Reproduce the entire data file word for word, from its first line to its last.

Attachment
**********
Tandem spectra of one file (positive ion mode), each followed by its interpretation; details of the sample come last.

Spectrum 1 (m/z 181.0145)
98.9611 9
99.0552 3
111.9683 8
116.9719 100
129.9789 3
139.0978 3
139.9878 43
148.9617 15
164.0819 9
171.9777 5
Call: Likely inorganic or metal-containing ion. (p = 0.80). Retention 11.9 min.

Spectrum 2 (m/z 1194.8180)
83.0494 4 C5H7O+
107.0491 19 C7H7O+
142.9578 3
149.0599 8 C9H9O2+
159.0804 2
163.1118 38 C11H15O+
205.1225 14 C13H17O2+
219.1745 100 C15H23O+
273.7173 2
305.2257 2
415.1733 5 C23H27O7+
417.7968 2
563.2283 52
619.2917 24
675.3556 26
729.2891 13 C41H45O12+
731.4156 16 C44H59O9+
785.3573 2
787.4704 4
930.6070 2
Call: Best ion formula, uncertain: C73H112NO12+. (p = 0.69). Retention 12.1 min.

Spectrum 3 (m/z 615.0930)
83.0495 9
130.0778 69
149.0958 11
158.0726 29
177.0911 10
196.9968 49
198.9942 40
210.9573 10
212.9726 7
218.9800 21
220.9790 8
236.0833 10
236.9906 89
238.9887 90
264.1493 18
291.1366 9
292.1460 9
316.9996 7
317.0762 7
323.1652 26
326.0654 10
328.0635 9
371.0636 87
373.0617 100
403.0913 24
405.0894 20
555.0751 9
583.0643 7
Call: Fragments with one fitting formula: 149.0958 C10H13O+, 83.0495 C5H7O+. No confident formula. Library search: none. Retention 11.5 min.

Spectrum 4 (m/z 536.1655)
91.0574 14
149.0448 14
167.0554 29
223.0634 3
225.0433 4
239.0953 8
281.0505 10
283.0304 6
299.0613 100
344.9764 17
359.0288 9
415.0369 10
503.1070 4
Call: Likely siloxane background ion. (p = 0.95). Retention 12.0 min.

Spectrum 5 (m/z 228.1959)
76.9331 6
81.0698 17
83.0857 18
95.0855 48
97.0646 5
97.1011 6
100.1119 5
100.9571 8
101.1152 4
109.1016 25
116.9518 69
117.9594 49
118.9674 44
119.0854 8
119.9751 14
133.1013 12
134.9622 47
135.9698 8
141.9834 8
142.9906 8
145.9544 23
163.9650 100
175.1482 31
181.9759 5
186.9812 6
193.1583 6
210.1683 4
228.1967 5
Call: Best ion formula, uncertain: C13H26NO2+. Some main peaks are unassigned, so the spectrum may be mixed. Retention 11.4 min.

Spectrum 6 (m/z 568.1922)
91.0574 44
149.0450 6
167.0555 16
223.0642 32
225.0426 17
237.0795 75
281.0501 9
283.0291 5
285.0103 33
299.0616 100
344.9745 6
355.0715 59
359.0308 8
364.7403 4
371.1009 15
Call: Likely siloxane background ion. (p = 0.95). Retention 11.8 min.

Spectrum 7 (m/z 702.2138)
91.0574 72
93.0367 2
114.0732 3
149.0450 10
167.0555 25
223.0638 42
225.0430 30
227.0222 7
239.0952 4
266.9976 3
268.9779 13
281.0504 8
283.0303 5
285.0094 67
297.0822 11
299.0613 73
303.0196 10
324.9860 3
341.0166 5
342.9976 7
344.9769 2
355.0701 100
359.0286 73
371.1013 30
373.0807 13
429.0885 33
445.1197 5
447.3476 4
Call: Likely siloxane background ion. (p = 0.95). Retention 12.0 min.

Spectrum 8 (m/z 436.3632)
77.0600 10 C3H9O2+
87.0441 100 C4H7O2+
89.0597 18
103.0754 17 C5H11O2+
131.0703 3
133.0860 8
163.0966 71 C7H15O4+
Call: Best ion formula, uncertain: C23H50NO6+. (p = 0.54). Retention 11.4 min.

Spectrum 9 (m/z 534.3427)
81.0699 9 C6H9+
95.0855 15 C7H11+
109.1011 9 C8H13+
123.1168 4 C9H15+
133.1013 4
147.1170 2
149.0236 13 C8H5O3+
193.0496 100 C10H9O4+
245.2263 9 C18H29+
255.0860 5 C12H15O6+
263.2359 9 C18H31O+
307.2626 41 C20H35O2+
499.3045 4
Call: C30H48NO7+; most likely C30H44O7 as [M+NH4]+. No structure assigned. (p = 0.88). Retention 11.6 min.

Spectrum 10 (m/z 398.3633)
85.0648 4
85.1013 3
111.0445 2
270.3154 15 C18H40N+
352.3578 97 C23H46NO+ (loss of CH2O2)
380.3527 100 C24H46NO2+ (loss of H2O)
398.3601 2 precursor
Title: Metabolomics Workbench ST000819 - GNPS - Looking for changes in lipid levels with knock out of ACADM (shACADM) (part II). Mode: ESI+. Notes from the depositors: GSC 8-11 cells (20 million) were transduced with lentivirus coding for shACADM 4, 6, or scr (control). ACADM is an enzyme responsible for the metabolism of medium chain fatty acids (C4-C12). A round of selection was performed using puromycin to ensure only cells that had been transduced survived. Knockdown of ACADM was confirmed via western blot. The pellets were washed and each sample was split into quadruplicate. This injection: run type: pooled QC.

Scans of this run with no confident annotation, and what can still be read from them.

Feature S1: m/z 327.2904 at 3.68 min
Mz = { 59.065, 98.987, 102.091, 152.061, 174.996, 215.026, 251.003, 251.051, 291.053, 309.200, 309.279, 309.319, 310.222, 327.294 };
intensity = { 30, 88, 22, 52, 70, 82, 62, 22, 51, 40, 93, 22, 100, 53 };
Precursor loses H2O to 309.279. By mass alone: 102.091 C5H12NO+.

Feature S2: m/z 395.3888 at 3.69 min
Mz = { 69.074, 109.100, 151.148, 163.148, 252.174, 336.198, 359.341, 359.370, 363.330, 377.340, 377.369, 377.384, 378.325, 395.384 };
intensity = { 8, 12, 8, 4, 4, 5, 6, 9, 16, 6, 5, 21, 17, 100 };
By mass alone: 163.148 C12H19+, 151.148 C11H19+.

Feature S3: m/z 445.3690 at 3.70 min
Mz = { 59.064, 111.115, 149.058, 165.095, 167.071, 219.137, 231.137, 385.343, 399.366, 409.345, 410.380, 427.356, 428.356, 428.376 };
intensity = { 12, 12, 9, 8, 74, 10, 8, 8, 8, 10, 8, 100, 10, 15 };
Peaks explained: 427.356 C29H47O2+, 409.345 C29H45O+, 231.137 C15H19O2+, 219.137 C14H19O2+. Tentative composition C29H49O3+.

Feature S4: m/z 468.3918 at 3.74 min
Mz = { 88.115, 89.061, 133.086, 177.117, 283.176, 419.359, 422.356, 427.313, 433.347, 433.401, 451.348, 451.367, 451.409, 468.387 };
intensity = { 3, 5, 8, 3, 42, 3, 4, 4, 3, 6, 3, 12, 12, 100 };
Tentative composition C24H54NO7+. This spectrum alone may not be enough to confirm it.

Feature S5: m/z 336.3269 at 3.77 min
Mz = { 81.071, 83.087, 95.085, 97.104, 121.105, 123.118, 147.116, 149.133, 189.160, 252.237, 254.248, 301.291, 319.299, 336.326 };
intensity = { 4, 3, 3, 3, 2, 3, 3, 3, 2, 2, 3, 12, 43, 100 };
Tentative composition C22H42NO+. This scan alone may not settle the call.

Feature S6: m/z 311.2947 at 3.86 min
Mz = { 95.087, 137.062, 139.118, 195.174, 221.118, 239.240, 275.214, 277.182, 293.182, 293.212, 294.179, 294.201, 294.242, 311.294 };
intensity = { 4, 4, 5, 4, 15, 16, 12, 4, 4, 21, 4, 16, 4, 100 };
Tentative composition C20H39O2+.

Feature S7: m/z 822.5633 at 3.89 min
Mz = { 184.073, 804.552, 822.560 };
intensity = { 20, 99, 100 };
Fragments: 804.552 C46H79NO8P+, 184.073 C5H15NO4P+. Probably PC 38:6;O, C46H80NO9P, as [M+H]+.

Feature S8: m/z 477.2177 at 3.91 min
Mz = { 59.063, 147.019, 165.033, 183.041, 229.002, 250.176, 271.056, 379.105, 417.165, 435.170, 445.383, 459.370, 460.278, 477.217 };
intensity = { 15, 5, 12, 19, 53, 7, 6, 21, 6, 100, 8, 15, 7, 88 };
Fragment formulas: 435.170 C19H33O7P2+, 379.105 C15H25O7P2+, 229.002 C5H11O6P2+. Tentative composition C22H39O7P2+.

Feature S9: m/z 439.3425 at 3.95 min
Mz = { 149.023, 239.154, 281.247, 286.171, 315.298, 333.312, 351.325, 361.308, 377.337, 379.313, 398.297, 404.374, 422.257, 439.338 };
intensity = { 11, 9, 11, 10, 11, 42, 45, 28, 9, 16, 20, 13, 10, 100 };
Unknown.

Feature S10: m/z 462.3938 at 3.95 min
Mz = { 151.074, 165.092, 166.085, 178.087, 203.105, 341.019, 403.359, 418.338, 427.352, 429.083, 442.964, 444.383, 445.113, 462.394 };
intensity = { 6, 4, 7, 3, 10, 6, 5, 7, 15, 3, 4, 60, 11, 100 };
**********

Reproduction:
Tandem spectra of one file (positive ion mode), each followed by its interpretation; details of the sample come last.

Spectrum 1 (m/z 181.0145)
98.9611 9
99.0552 3
111.9683 8
116.9719 100
129.9789 3
139.0978 3
139.9878 43
148.9617 15
164.0819 9
171.9777 5
Call: Likely inorganic or metal-containing ion. (p = 0.80). Retention 11.9 min.

Spectrum 2 (m/z 1194.8180)
83.0494 4 C5H7O+
107.0491 19 C7H7O+
142.9578 3
149.0599 8 C9H9O2+
159.0804 2
163.1118 38 C11H15O+
205.1225 14 C13H17O2+
219.1745 100 C15H23O+
273.7173 2
305.2257 2
415.1733 5 C23H27O7+
417.7968 2
563.2283 52
619.2917 24
675.3556 26
729.2891 13 C41H45O12+
731.4156 16 C44H59O9+
785.3573 2
787.4704 4
930.6070 2
Call: Best ion formula, uncertain: C73H112NO12+. (p = 0.69). Retention 12.1 min.

Spectrum 3 (m/z 615.0930)
83.0495 9
130.0778 69
149.0958 11
158.0726 29
177.0911 10
196.9968 49
198.9942 40
210.9573 10
212.9726 7
218.9800 21
220.9790 8
236.0833 10
236.9906 89
238.9887 90
264.1493 18
291.1366 9
292.1460 9
316.9996 7
317.0762 7
323.1652 26
326.0654 10
328.0635 9
371.0636 87
373.0617 100
403.0913 24
405.0894 20
555.0751 9
583.0643 7
Call: Fragments with one fitting formula: 149.0958 C10H13O+, 83.0495 C5H7O+. No confident formula. Library search: none. Retention 11.5 min.

Spectrum 4 (m/z 536.1655)
91.0574 14
149.0448 14
167.0554 29
223.0634 3
225.0433 4
239.0953 8
281.0505 10
283.0304 6
299.0613 100
344.9764 17
359.0288 9
415.0369 10
503.1070 4
Call: Likely siloxane background ion. (p = 0.95). Retention 12.0 min.

Spectrum 5 (m/z 228.1959)
76.9331 6
81.0698 17
83.0857 18
95.0855 48
97.0646 5
97.1011 6
100.1119 5
100.9571 8
101.1152 4
109.1016 25
116.9518 69
117.9594 49
118.9674 44
119.0854 8
119.9751 14
133.1013 12
134.9622 47
135.9698 8
141.9834 8
142.9906 8
145.9544 23
163.9650 100
175.1482 31
181.9759 5
186.9812 6
193.1583 6
210.1683 4
228.1967 5
Call: Best ion formula, uncertain: C13H26NO2+. Some main peaks are unassigned, so the spectrum may be mixed. Retention 11.4 min.

Spectrum 6 (m/z 568.1922)
91.0574 44
149.0450 6
167.0555 16
223.0642 32
225.0426 17
237.0795 75
281.0501 9
283.0291 5
285.0103 33
299.0616 100
344.9745 6
355.0715 59
359.0308 8
364.7403 4
371.1009 15
Call: Likely siloxane background ion. (p = 0.95). Retention 11.8 min.

Spectrum 7 (m/z 702.2138)
91.0574 72
93.0367 2
114.0732 3
149.0450 10
167.0555 25
223.0638 42
225.0430 30
227.0222 7
239.0952 4
266.9976 3
268.9779 13
281.0504 8
283.0303 5
285.0094 67
297.0822 11
299.0613 73
303.0196 10
324.9860 3
341.0166 5
342.9976 7
344.9769 2
355.0701 100
359.0286 73
371.1013 30
373.0807 13
429.0885 33
445.1197 5
447.3476 4
Call: Likely siloxane background ion. (p = 0.95). Retention 12.0 min.

Spectrum 8 (m/z 436.3632)
77.0600 10 C3H9O2+
87.0441 100 C4H7O2+
89.0597 18
103.0754 17 C5H11O2+
131.0703 3
133.0860 8
163.0966 71 C7H15O4+
Call: Best ion formula, uncertain: C23H50NO6+. (p = 0.54). Retention 11.4 min.

Spectrum 9 (m/z 534.3427)
81.0699 9 C6H9+
95.0855 15 C7H11+
109.1011 9 C8H13+
123.1168 4 C9H15+
133.1013 4
147.1170 2
149.0236 13 C8H5O3+
193.0496 100 C10H9O4+
245.2263 9 C18H29+
255.0860 5 C12H15O6+
263.2359 9 C18H31O+
307.2626 41 C20H35O2+
499.3045 4
Call: C30H48NO7+; most likely C30H44O7 as [M+NH4]+. No structure assigned. (p = 0.88). Retention 11.6 min.

Spectrum 10 (m/z 398.3633)
85.0648 4
85.1013 3
111.0445 2
270.3154 15 C18H40N+
352.3578 97 C23H46NO+ (loss of CH2O2)
380.3527 100 C24H46NO2+ (loss of H2O)
398.3601 2 precursor
Title: Metabolomics Workbench ST000819 - GNPS - Looking for changes in lipid levels with knock out of ACADM (shACADM) (part II). Mode: ESI+. Notes from the depositors: GSC 8-11 cells (20 million) were transduced with lentivirus coding for shACADM 4, 6, or scr (control). ACADM is an enzyme responsible for the metabolism of medium chain fatty acids (C4-C12). A round of selection was performed using puromycin to ensure only cells that had been transduced survived. Knockdown of ACADM was confirmed via western blot. The pellets were washed and each sample was split into quadruplicate. This injection: run type: pooled QC.

Scans of this run with no confident annotation, and what can still be read from them.

Feature S1: m/z 327.2904 at 3.68 min
Mz = { 59.065, 98.987, 102.091, 152.061, 174.996, 215.026, 251.003, 251.051, 291.053, 309.200, 309.279, 309.319, 310.222, 327.294 };
intensity = { 30, 88, 22, 52, 70, 82, 62, 22, 51, 40, 93, 22, 100, 53 };
Precursor loses H2O to 309.279. By mass alone: 102.091 C5H12NO+.

Feature S2: m/z 395.3888 at 3.69 min
Mz = { 69.074, 109.100, 151.148, 163.148, 252.174, 336.198, 359.341, 359.370, 363.330, 377.340, 377.369, 377.384, 378.325, 395.384 };
intensity = { 8, 12, 8, 4, 4, 5, 6, 9, 16, 6, 5, 21, 17, 100 };
By mass alone: 163.148 C12H19+, 151.148 C11H19+.

Feature S3: m/z 445.3690 at 3.70 min
Mz = { 59.064, 111.115, 149.058, 165.095, 167.071, 219.137, 231.137, 385.343, 399.366, 409.345, 410.380, 427.356, 428.356, 428.376 };
intensity = { 12, 12, 9, 8, 74, 10, 8, 8, 8, 10, 8, 100, 10, 15 };
Peaks explained: 427.356 C29H47O2+, 409.345 C29H45O+, 231.137 C15H19O2+, 219.137 C14H19O2+. Tentative composition C29H49O3+.

Feature S4: m/z 468.3918 at 3.74 min
Mz = { 88.115, 89.061, 133.086, 177.117, 283.176, 419.359, 422.356, 427.313, 433.347, 433.401, 451.348, 451.367, 451.409, 468.387 };
intensity = { 3, 5, 8, 3, 42, 3, 4, 4, 3, 6, 3, 12, 12, 100 };
Tentative composition C24H54NO7+. This spectrum alone may not be enough to confirm it.

Feature S5: m/z 336.3269 at 3.77 min
Mz = { 81.071, 83.087, 95.085, 97.104, 121.105, 123.118, 147.116, 149.133, 189.160, 252.237, 254.248, 301.291, 319.299, 336.326 };
intensity = { 4, 3, 3, 3, 2, 3, 3, 3, 2, 2, 3, 12, 43, 100 };
Tentative composition C22H42NO+. This scan alone may not settle the call.

Feature S6: m/z 311.2947 at 3.86 min
Mz = { 95.087, 137.062, 139.118, 195.174, 221.118, 239.240, 275.214, 277.182, 293.182, 293.212, 294.179, 294.201, 294.242, 311.294 };
intensity = { 4, 4, 5, 4, 15, 16, 12, 4, 4, 21, 4, 16, 4, 100 };
Tentative composition C20H39O2+.

Feature S7: m/z 822.5633 at 3.89 min
Mz = { 184.073, 804.552, 822.560 };
intensity = { 20, 99, 100 };
Fragments: 804.552 C46H79NO8P+, 184.073 C5H15NO4P+. Probably PC 38:6;O, C46H80NO9P, as [M+H]+.

Feature S8: m/z 477.2177 at 3.91 min
Mz = { 59.063, 147.019, 165.033, 183.041, 229.002, 250.176, 271.056, 379.105, 417.165, 435.170, 445.383, 459.370, 460.278, 477.217 };
intensity = { 15, 5, 12, 19, 53, 7, 6, 21, 6, 100, 8, 15, 7, 88 };
Fragment formulas: 435.170 C19H33O7P2+, 379.105 C15H25O7P2+, 229.002 C5H11O6P2+. Tentative composition C22H39O7P2+.

Feature S9: m/z 439.3425 at 3.95 min
Mz = { 149.023, 239.154, 281.247, 286.171, 315.298, 333.312, 351.325, 361.308, 377.337, 379.313, 398.297, 404.374, 422.257, 439.338 };
intensity = { 11, 9, 11, 10, 11, 42, 45, 28, 9, 16, 20, 13, 10, 100 };
Unknown.

Feature S10: m/z 462.3938 at 3.95 min
Mz = { 151.074, 165.092, 166.085, 178.087, 203.105, 341.019, 403.359, 418.338, 427.352, 429.083, 442.964, 444.383, 445.113, 462.394 };
intensity = { 6, 4, 7, 3, 10, 6, 5, 7, 15, 3, 4, 60, 11, 100 };